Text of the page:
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Friday, May 05, 2006

To Skew or Not To Skew

Two dilemmas in one day; how about that? This one is about this algorithm for a lock-free skew heap. Figuring out how this thing works just from the pseudo-code was a bit tricky, but I think I've got it, now. It works by reallocating every node it modifies in the skew merge, creating a partial duplicate in memory (recycling nodes where possible), then finally atomically activating the new tree by swapping out the root node.

So, that means about O(log N) allocations per enqueue/dequeue operation. This thing keeps its own free list of nodes, so allocations are relatively fast. Though I'm still a little worried. I can't imagine this thing taking less than a few hundred cycles to perform an operation (when there are 10 or 20 nodes), and if another thread modifies the tree while the operation is in progress, the entire operation gets discarded, and it tries again. That's an awfully hefty penalty for failure.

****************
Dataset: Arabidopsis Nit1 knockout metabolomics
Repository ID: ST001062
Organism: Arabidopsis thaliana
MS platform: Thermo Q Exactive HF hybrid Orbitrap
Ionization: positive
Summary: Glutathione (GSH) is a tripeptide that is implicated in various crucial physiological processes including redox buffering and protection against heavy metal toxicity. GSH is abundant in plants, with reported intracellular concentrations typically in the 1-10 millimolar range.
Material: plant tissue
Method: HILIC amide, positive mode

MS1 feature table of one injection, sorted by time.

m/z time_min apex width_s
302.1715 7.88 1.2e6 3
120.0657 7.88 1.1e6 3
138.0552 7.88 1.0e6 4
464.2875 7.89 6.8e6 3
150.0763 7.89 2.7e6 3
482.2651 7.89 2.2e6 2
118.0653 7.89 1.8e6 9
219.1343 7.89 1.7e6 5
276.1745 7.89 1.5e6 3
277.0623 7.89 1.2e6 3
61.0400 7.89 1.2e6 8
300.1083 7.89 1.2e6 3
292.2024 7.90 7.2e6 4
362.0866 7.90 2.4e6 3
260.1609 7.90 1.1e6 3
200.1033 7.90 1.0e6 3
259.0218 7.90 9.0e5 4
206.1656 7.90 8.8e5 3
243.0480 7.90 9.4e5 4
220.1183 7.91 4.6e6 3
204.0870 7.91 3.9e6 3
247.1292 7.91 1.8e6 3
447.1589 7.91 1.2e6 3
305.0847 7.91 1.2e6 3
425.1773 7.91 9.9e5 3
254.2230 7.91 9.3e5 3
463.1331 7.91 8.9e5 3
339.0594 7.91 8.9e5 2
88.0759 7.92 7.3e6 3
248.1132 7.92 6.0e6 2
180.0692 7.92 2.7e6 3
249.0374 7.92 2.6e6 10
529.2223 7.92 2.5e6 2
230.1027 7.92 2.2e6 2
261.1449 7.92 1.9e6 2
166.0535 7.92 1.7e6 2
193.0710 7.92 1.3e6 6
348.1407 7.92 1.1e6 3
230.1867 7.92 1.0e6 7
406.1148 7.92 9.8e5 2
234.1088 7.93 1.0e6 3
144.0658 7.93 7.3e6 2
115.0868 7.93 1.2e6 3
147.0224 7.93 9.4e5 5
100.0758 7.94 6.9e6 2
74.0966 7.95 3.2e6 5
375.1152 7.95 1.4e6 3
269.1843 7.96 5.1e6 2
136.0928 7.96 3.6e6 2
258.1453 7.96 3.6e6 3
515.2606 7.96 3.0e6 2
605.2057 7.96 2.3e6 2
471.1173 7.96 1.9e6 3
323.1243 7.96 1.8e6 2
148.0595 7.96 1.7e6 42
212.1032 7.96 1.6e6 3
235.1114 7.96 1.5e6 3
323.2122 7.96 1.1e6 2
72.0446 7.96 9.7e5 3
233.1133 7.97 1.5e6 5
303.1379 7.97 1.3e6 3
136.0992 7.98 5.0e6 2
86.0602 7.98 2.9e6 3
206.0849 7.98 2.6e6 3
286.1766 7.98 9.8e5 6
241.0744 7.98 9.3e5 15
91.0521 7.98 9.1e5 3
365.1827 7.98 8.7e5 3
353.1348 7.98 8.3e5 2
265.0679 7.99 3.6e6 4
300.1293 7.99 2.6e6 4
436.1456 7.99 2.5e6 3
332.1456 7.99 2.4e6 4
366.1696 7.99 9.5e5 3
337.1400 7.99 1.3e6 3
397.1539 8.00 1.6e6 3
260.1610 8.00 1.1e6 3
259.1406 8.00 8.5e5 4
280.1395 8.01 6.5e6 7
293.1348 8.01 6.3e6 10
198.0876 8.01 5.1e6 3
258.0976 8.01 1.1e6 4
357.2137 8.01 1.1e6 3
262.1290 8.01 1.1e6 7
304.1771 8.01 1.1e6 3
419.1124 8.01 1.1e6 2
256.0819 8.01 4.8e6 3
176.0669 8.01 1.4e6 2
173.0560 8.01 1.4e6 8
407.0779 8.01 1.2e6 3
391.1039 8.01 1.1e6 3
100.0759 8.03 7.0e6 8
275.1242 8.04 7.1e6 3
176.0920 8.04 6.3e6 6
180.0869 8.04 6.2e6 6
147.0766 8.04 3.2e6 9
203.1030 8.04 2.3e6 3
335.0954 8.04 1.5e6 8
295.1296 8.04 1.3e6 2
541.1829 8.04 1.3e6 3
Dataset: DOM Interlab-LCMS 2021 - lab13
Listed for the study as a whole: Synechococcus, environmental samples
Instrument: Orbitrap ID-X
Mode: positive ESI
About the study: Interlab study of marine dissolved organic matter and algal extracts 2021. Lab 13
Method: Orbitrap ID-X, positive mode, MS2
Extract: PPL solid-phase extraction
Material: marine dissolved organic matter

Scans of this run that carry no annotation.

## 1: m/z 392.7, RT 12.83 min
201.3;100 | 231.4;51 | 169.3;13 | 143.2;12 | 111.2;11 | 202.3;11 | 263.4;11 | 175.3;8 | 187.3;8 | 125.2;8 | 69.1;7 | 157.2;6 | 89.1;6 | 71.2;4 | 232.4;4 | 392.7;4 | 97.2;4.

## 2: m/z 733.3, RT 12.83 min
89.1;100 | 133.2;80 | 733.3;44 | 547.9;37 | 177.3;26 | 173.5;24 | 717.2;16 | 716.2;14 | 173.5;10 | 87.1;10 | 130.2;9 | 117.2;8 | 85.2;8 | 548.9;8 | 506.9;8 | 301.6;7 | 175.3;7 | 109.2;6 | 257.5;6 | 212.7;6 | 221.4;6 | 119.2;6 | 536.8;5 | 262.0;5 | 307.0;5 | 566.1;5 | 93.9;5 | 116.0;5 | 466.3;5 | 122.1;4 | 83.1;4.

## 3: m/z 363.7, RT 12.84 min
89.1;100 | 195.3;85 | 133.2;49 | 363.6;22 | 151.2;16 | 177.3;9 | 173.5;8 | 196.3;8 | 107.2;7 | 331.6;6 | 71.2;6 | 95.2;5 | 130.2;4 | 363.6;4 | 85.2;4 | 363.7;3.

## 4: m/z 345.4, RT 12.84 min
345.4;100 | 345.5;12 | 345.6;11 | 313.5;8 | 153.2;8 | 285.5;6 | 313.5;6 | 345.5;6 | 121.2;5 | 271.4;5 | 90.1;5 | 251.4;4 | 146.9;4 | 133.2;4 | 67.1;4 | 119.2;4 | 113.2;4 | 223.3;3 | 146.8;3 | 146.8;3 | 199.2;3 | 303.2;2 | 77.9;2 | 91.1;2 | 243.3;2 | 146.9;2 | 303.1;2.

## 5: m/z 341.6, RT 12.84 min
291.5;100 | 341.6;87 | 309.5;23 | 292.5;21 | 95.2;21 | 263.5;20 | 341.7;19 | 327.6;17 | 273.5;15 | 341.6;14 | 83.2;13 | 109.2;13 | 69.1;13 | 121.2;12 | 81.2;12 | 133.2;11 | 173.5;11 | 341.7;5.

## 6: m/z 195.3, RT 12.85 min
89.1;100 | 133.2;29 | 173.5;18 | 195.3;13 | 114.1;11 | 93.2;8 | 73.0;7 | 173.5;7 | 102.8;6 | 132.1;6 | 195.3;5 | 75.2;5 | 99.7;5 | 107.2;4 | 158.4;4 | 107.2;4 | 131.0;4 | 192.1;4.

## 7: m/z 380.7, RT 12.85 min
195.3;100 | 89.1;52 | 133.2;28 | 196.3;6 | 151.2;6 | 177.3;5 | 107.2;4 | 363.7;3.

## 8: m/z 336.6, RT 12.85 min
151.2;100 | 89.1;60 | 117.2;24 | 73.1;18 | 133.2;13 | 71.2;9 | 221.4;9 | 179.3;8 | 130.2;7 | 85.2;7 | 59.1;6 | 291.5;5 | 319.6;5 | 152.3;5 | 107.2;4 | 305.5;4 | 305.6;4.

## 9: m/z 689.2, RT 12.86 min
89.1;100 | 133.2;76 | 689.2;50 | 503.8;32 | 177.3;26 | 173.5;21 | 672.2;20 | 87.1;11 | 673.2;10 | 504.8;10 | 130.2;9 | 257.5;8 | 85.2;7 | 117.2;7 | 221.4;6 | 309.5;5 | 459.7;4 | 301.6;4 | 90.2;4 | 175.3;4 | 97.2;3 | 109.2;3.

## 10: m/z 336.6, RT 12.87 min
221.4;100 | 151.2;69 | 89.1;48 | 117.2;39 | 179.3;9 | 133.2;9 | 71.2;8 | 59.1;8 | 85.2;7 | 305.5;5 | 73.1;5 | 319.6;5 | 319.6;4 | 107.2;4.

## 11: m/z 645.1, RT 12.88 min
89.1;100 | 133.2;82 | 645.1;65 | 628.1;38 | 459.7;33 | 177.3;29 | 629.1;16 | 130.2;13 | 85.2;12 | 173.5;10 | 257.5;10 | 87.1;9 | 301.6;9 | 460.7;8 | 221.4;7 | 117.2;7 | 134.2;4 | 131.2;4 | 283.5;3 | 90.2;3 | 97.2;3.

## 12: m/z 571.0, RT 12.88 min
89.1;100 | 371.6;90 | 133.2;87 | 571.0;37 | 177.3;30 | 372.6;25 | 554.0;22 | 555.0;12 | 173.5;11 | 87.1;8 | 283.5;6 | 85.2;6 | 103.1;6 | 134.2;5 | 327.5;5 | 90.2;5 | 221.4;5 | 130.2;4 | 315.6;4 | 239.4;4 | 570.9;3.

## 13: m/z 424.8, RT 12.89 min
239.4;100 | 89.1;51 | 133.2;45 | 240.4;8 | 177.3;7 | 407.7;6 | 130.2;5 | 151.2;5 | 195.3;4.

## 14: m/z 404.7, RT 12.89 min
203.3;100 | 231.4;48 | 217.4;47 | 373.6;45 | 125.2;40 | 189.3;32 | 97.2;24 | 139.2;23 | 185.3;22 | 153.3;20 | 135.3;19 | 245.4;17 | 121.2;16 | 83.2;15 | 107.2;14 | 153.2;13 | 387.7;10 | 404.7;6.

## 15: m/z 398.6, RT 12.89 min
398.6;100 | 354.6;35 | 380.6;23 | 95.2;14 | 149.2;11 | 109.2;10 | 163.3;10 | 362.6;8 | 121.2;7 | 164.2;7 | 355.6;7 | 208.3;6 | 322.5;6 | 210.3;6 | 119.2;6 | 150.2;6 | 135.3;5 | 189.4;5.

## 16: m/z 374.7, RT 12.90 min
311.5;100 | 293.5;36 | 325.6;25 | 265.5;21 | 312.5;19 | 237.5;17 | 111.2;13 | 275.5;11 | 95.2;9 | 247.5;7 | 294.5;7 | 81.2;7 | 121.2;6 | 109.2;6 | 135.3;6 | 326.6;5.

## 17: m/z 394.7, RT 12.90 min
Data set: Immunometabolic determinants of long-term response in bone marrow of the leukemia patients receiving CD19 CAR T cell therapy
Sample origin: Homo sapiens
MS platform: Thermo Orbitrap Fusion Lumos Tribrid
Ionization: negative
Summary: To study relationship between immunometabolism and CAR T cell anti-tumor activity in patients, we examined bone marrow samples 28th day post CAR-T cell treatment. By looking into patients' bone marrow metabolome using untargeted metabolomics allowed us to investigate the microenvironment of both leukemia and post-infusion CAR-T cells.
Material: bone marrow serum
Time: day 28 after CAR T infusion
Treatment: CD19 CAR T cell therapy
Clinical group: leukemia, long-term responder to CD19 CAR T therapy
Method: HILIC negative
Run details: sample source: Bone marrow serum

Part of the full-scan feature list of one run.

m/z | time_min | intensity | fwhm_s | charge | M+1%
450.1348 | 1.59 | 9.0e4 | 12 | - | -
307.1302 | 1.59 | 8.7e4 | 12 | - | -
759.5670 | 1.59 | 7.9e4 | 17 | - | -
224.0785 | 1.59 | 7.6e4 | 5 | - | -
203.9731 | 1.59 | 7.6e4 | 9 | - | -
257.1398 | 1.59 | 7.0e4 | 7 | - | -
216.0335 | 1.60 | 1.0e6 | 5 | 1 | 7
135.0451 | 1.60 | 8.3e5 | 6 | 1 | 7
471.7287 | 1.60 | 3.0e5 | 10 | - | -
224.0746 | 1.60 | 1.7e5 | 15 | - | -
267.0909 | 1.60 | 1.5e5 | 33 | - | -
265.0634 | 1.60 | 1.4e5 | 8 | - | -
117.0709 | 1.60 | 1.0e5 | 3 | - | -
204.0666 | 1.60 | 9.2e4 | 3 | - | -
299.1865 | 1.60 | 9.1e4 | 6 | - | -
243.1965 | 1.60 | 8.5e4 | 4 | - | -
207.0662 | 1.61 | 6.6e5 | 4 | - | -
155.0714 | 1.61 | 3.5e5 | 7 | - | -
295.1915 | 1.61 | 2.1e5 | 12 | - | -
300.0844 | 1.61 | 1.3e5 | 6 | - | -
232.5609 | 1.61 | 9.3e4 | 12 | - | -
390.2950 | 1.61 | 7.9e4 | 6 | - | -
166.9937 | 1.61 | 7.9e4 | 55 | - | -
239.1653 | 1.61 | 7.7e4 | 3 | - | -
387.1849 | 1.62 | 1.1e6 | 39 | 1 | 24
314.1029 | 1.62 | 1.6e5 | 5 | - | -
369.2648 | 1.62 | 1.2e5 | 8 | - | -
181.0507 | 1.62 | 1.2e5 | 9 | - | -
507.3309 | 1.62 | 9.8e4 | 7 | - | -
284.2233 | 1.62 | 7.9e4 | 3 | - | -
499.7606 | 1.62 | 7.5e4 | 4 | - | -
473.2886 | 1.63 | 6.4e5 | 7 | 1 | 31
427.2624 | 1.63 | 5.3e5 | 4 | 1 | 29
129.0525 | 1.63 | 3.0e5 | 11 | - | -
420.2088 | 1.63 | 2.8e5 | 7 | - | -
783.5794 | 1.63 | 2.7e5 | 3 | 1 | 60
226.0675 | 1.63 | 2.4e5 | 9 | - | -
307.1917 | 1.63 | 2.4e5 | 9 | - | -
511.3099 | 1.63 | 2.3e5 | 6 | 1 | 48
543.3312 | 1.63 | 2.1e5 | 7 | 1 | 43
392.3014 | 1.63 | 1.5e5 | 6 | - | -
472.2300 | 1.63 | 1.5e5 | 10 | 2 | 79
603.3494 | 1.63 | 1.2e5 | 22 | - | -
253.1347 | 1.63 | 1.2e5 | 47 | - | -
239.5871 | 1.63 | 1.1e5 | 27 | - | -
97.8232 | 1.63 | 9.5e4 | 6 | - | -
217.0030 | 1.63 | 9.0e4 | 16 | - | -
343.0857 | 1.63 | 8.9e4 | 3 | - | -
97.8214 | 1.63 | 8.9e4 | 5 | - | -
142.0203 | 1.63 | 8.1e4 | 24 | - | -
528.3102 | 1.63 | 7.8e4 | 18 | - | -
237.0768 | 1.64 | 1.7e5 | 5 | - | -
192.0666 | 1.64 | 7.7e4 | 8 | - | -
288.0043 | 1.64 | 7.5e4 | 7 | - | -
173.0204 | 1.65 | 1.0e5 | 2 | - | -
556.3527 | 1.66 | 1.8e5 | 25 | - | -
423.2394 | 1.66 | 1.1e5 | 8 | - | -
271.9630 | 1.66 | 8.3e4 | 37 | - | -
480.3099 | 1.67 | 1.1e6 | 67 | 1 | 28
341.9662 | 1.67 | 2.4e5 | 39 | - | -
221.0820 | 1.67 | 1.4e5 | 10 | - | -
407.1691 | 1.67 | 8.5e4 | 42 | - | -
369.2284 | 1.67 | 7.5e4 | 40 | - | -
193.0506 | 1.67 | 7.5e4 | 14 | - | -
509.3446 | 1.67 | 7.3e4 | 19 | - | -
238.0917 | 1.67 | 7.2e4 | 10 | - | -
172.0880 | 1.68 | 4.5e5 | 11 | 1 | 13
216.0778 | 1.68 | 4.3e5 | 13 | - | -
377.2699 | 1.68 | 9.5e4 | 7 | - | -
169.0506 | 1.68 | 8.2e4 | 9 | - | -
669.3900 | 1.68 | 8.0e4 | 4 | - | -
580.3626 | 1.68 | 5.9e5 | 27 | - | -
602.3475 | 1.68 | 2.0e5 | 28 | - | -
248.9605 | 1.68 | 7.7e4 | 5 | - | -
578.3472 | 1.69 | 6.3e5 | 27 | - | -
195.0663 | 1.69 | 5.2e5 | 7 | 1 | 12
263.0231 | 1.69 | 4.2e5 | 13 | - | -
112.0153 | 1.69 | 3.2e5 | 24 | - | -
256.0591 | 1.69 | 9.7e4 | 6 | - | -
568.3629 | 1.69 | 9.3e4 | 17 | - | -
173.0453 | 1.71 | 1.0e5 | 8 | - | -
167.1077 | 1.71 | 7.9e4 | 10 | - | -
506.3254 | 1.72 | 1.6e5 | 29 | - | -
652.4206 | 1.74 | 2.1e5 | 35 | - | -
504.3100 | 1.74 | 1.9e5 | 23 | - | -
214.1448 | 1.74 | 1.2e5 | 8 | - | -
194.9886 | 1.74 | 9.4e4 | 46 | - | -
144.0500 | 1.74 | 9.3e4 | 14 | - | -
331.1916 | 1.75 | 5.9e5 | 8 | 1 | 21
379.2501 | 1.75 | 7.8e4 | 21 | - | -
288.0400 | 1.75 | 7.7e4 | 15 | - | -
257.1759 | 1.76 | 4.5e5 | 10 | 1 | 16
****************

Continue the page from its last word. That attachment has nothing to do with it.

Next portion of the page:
I'm not sure if it'd be better to write the thing and let it gobble up cycles when there's contention, or just leave you to use a mutex with a non-lock-free priority queue. With the other lock-free structures thus far, most of the time (allocating memory, etc.) can be done without any chance of it going to waste, as the window for another thread invalidating your work is very small (only a couple dozen cycles, and only the work done in that window will get invalidated if another thread gets there first). Here, the window is quite large; there's only so much you can do outside the window ahead of time (like maybe allocate plenty of memory to the free list so that you can be sure the list will be large enough to get you through the window; but even if you did you'd probably still have a window of a couple hundred cycles).

Put in more of layman’s terms, there isn't as much to gain from a lock-free priority queue as there is for the other lock-free structures.

1 comment:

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